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April 10, 2012 3:44 PM

After Partner Departures, Balch & Bingham Takes Over Birmingham Firm

Posted by Brian Baxter

Birmingham Skyline

After losing a team of lawyers to a crosstown competitor earlier this year, Birmingham-based Balch & Bingham announced on Monday that it has acquired Presley Burton & Collier, a seven-lawyer firm that specializes in public finance.

Balch & Bingham, one of the largest firms in Alabama, said that its health care practice would be boosted by the acquisition of Presley Burton, which is also based in Birmingham. The merger comes after Balch & Bingham lost ten health care lawyers—including seven partners and one counsel—to Bradley Arant Boult Cummings in January and February.

“The attorneys of Presley Burton & Collier have a well-deserved reputation as outstanding lawyers serving tax-exempt and tax-advantaged transactions across the nation,” Alan Rogers, the chairman of Balch & Bingham’s executive committee, said in a statement. “This addition to our team represents a continued commitment to the health care industry and an investment in our business and finance offerings.”

Balch & Bingham, which has outposts in Atlanta, Washington, D.C., and three other locations, has 232 lawyers, including 142 partners. That makes it the 176th-largest firm in the nation by head count in the latest NLJ 250 survey, compiled by sibling publication The National Law Journal.

In an interview with The Am Law Daily, Rogers says that he has long been friendly with J. Hobson Presley, Jr., who founded Presley Burton in 2004 after leaving Birmingham's Maynard, Cooper & Gale. Rogers adds that their two firms have previously discussed combining operations after working on a number of public finance transactions.

Rogers says that the departure of the health care lawyers “created the opportunity" for Presley Burton to come aboard. Rogers declined to get into specifics on why such a move was necessary other than to say that it “removed obstacles" to a merger.

Rogers notes that by adding Presley Burton to Balch & Bingham (which will keep its current name), his firm will have two past presidents of the National Association of Bond Lawyers—Presley, and J. Foster Clark, the chair of the business section and public finance practice at Balch & Bingham. Rogers expects the addition of Presley Burton to help Balch & Bingham grab more of a market share in the regional bond and public finance market.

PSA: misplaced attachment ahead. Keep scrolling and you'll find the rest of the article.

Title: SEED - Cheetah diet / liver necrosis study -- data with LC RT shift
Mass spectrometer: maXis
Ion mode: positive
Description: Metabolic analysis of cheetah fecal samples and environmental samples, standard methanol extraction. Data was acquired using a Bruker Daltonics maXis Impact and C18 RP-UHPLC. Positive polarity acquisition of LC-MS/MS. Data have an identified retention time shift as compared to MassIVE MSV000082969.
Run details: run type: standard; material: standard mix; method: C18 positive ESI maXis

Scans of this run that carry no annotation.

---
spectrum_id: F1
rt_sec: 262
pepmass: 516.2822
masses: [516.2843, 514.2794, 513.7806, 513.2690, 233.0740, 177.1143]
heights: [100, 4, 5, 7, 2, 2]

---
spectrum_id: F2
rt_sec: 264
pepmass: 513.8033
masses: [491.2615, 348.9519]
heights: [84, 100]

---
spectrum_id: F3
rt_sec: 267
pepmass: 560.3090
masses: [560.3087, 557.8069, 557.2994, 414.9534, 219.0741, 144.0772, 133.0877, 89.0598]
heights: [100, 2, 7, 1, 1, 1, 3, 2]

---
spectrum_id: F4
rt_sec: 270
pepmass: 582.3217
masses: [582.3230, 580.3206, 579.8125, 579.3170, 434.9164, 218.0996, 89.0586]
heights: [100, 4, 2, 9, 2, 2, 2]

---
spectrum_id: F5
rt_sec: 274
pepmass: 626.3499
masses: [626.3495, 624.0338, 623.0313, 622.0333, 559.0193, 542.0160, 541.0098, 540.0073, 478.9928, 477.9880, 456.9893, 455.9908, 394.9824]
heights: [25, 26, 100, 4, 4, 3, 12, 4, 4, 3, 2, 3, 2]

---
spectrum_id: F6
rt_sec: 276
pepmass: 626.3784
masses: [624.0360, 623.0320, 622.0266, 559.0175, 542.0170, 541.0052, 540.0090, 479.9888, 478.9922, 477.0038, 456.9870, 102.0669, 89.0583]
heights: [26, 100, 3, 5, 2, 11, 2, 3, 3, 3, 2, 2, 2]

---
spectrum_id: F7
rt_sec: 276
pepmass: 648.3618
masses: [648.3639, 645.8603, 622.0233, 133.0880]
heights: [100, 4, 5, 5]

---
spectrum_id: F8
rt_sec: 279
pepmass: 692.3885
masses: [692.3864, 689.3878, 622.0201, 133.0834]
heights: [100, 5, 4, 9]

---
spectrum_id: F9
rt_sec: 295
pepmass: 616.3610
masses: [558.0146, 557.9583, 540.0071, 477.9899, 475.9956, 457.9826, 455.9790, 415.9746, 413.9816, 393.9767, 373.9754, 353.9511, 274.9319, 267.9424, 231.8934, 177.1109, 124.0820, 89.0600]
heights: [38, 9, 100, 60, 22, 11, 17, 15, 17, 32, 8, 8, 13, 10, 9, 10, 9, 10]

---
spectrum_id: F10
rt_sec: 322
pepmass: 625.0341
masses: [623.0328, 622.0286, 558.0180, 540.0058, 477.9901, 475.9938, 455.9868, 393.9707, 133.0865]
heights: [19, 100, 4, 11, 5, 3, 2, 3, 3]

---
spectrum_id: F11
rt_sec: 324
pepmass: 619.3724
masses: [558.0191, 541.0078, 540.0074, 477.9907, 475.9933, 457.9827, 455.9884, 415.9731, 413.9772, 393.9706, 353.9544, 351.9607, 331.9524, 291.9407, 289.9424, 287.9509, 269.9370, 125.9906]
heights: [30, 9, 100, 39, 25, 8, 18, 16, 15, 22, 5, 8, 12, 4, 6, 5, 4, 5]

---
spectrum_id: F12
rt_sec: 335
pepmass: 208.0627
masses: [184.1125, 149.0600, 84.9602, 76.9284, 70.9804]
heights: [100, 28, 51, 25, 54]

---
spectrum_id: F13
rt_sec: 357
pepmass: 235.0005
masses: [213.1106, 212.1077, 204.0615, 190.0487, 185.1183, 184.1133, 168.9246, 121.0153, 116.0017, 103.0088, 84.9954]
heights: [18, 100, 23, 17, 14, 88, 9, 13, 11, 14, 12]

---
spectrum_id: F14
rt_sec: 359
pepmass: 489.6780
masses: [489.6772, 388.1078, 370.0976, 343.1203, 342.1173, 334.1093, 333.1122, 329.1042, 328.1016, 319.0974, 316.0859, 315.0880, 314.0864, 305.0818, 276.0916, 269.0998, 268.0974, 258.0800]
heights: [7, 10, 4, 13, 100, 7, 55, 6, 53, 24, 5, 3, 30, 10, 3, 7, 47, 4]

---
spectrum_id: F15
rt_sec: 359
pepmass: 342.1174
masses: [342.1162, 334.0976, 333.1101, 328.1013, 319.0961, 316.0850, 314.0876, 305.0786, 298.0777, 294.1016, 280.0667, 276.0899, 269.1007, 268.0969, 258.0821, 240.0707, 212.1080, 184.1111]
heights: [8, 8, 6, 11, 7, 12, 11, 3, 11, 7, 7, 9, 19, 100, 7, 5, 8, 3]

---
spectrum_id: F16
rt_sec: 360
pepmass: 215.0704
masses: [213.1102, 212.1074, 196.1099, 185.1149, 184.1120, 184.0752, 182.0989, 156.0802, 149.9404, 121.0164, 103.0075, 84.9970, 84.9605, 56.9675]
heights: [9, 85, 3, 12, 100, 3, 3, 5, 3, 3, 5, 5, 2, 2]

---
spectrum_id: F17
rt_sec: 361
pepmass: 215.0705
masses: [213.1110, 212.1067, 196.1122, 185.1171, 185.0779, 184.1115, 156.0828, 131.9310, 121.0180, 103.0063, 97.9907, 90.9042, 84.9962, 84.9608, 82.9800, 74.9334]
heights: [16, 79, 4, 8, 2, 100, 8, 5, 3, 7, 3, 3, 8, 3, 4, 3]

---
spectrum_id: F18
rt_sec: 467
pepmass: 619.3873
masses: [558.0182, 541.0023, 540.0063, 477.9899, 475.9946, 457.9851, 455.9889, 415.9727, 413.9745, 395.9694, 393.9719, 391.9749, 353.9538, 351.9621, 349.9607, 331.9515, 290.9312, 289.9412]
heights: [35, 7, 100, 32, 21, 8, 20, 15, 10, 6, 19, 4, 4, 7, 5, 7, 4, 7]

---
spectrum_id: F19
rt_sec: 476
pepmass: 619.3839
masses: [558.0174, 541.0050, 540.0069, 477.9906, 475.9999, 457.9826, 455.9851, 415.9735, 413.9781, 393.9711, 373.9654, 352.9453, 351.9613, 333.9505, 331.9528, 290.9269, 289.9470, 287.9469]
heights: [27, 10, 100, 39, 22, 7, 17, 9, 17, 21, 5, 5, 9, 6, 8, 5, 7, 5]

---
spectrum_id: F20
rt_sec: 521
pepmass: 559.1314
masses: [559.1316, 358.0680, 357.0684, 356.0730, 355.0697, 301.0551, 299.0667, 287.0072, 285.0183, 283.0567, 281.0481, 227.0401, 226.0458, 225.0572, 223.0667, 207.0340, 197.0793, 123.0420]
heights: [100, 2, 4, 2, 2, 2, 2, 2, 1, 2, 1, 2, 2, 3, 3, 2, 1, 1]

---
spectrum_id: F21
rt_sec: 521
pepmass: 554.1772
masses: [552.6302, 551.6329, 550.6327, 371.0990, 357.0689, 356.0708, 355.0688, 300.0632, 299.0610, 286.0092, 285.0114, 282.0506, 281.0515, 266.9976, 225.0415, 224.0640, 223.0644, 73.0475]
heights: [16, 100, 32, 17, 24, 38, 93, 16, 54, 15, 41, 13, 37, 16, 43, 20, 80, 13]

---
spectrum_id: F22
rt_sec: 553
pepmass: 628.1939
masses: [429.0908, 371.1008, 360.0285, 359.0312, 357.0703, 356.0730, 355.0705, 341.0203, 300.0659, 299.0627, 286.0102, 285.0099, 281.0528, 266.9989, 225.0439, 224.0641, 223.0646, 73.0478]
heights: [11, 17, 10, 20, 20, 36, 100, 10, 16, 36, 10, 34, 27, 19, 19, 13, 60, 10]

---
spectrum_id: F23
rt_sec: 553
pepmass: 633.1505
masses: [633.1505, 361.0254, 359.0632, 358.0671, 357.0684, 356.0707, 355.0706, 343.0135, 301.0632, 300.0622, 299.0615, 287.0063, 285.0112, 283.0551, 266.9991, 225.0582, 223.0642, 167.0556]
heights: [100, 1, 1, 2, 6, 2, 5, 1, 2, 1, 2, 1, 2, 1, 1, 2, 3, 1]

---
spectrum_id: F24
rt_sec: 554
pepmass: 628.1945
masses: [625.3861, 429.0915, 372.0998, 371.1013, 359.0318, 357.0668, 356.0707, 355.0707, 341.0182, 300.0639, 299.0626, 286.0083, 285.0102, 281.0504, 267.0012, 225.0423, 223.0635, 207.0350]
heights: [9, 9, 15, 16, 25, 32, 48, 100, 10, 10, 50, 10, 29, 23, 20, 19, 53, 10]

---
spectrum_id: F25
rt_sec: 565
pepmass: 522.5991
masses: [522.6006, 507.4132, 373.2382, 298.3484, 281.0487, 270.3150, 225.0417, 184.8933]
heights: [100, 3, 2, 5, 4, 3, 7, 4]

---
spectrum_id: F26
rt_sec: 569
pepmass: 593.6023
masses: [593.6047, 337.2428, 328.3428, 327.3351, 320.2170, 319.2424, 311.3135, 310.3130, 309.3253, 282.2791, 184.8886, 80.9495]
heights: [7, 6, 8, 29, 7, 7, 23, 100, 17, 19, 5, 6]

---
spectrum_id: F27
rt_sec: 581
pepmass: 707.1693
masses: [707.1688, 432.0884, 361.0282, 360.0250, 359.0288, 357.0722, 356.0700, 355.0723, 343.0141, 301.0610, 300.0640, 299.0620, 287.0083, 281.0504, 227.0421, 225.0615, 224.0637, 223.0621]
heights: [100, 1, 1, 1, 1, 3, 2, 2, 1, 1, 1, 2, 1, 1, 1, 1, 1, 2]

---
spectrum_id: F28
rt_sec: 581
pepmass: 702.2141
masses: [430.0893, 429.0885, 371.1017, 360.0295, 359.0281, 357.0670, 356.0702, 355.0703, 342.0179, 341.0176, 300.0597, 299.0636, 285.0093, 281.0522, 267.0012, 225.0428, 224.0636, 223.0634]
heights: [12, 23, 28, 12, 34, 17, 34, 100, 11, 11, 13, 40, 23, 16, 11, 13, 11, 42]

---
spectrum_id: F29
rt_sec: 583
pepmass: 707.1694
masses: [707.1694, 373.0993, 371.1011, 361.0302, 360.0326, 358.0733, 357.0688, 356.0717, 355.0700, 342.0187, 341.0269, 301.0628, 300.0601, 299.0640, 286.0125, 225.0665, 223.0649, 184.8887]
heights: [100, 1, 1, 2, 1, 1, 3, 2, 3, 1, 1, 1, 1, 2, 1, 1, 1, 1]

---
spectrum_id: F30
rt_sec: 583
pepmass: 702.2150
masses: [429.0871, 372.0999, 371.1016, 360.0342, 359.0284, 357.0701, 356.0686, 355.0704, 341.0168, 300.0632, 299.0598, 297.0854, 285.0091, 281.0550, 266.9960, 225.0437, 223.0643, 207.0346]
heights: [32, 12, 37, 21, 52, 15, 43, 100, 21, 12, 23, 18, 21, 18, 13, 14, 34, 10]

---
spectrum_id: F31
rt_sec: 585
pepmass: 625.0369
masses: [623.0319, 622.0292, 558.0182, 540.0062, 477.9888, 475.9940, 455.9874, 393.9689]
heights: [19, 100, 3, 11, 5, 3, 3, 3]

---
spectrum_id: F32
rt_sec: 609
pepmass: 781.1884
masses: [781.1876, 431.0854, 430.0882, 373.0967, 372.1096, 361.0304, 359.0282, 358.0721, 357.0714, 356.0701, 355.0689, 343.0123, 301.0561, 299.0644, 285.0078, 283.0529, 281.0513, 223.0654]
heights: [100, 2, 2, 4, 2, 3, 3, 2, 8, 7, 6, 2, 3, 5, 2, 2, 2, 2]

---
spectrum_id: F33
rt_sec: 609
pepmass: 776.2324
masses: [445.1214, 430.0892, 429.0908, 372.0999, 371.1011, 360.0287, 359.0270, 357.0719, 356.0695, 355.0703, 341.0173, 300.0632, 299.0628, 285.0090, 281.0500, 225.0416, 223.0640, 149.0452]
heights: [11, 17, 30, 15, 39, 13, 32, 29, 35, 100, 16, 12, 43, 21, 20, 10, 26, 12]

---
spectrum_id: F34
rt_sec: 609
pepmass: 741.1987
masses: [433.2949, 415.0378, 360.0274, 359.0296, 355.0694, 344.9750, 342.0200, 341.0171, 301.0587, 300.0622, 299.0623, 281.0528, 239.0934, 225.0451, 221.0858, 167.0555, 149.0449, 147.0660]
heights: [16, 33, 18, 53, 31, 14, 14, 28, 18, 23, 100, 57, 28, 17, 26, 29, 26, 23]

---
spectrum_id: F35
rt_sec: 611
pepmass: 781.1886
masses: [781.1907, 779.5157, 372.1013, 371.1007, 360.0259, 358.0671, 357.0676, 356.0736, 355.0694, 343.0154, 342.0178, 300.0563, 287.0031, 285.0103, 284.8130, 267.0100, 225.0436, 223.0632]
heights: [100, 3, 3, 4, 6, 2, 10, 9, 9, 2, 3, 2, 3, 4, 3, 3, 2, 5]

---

“We want to be in the centers of government and commerce in the southeast,” says Rogers, listing energy, financial services, and health care as Balch & Bingham’s largest practice areas. “Those three industries are among the most heavily regulated in our system, so it’s important that we’re where the regulators are, both at the state and federal level.”

The southeastern United States has been particularly active in the large law firm merger market in recent years. Balch & Bingham’s regional rival Bradley Arant is the product of a December 2008 merger between Birmingham-based Bradley Arant Rose & White and Nashville-based Boult, Cummings, Connors & Berry. (The firm has 359 lawyers, 235 of whom are partners, according to the most recent NLJ 250.)

Earlier this year, The Am Law Daily reported on merger moves by regional powerhouses Baker, Donelson, Bearman, Caldwell & Berkowitz and Womble Carlyle Sandridge & Rice to pick up smaller shops in Florida, South Carolina, and Texas. Last week, separate reports by two legal consulting firms—Altman Weil and Hildebrandt—found that mergers among large law firms were either up or holding steady through the first quarter of 2012. 

Photo: Birmingham Skyline, Robert Donovan, Wikimedia Commons

 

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